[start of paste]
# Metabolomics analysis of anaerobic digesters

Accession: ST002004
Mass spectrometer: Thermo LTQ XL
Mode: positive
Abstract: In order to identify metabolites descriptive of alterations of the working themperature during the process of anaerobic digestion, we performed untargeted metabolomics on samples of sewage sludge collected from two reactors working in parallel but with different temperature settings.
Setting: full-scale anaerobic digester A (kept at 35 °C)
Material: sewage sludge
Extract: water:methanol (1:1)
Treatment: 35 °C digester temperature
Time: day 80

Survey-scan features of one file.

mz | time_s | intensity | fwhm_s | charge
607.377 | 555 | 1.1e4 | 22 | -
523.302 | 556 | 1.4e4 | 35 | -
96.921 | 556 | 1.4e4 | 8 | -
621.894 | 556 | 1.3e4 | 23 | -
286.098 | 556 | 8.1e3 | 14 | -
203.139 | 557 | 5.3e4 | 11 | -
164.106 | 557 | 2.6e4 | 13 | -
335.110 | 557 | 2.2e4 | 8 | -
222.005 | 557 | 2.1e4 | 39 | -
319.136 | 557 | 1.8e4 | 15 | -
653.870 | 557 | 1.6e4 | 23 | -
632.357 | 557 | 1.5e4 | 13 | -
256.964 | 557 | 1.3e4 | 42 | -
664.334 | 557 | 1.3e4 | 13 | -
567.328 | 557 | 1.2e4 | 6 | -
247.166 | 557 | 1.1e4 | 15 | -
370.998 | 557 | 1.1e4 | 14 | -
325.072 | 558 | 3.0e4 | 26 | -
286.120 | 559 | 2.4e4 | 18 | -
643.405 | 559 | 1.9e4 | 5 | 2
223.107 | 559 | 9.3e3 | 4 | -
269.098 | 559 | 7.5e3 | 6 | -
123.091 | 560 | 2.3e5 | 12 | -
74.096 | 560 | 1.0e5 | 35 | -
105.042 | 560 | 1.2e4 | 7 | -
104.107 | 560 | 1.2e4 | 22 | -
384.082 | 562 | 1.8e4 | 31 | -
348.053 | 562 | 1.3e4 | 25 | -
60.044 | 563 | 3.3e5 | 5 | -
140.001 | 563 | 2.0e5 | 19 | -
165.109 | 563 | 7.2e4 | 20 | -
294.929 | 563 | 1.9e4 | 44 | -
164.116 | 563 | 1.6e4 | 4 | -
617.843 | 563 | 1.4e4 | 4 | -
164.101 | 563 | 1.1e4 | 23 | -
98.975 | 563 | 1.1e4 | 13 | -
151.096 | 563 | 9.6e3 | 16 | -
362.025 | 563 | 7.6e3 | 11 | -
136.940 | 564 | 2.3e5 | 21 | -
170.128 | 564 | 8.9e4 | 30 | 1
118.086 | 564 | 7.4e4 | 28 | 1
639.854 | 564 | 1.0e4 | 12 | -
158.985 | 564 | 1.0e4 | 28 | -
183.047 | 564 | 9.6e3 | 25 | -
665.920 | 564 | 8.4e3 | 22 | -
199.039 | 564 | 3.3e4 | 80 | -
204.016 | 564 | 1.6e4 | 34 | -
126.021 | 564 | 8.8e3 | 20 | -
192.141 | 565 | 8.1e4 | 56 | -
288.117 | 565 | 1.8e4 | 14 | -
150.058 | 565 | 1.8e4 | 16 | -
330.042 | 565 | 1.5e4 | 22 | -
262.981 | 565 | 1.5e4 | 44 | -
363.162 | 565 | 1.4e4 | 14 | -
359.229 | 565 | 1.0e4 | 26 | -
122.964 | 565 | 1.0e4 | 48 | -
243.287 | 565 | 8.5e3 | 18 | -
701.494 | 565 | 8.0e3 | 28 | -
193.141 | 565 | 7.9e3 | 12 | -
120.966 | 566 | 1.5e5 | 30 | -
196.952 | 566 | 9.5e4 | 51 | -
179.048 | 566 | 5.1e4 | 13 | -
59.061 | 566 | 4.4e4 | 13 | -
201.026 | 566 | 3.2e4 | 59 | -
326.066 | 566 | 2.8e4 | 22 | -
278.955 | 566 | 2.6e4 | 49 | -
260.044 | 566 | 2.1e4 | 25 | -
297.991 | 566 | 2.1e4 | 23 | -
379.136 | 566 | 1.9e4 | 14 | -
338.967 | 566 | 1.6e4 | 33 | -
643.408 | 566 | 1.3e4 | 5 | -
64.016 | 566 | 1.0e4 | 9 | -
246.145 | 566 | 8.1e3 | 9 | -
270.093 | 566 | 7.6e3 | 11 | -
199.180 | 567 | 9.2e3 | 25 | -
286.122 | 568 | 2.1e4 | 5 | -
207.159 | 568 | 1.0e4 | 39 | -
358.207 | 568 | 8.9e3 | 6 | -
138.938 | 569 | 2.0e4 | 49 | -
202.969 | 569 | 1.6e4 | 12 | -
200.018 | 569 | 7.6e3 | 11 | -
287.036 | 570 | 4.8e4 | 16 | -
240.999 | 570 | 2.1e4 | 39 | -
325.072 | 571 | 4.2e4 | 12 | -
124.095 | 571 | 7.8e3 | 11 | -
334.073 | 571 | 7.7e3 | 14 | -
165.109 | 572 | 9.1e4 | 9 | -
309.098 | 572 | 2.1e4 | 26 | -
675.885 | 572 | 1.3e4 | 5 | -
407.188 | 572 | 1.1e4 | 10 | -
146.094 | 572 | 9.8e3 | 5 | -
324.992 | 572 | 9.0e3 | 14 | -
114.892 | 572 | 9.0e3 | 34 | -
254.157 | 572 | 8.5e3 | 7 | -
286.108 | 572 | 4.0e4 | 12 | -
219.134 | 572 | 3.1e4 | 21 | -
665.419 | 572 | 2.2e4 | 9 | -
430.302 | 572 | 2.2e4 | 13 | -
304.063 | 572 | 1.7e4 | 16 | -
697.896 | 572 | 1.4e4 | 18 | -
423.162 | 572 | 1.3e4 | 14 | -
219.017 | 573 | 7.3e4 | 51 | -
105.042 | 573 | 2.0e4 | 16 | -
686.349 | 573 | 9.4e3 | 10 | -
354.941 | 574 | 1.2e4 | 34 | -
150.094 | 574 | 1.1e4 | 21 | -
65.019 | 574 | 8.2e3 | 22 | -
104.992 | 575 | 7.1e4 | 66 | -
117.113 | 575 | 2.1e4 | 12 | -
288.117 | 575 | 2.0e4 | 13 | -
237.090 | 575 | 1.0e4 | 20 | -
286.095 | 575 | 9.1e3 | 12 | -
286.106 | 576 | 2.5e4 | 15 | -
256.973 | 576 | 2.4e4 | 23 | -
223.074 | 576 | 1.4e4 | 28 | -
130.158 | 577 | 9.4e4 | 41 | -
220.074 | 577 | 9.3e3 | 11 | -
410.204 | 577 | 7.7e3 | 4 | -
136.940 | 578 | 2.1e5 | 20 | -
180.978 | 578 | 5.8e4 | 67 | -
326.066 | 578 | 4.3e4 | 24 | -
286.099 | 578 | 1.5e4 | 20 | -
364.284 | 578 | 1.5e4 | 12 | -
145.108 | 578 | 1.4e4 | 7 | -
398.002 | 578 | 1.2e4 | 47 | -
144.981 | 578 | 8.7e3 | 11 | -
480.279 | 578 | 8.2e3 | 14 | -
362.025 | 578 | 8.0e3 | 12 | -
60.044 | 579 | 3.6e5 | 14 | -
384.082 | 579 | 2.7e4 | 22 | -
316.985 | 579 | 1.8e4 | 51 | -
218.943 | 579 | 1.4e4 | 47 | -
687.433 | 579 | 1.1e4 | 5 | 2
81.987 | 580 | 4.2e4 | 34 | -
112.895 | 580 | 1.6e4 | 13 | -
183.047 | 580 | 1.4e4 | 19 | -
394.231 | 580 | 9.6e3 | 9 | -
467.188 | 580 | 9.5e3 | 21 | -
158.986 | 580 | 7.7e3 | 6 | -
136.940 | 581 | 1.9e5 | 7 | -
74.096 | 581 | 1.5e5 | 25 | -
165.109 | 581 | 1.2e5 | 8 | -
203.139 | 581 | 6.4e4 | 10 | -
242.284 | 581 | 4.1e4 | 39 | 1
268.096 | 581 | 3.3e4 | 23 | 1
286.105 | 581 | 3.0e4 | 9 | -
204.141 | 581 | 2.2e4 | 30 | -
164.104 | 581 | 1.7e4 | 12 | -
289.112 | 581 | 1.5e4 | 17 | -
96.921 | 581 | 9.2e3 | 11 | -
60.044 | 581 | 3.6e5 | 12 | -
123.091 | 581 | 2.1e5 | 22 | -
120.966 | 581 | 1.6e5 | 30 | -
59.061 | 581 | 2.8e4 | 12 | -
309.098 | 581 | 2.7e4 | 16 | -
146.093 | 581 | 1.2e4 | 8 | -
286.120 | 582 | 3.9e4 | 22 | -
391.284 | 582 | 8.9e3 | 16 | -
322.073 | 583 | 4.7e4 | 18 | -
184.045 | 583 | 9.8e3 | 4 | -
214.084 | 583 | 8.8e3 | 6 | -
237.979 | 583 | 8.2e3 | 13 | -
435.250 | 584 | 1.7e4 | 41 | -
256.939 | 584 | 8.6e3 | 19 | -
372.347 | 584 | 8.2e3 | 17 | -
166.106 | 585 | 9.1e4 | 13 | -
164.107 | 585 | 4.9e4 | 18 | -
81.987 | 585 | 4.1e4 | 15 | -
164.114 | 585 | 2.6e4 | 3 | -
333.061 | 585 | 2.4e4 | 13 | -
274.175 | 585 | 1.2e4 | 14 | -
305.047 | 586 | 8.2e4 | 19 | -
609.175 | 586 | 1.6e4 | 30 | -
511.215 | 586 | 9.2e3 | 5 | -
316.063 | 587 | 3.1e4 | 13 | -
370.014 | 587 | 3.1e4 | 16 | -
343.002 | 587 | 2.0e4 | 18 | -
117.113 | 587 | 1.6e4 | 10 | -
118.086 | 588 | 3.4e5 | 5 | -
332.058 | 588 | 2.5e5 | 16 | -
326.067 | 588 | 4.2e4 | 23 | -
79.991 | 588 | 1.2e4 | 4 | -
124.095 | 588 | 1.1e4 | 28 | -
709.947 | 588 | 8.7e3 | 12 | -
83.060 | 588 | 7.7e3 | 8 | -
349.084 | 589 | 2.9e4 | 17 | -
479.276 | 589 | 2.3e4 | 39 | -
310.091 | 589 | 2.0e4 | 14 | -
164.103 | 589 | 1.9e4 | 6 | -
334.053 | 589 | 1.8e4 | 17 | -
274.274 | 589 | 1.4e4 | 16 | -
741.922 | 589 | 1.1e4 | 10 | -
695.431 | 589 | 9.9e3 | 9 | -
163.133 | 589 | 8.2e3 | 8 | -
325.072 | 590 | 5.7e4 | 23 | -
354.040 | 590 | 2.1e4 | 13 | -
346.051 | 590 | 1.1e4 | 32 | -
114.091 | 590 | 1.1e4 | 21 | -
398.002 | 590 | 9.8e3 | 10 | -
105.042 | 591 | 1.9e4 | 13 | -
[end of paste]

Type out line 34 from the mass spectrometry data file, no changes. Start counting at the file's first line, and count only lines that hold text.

269.098 | 559 | 7.5e3 | 6 | -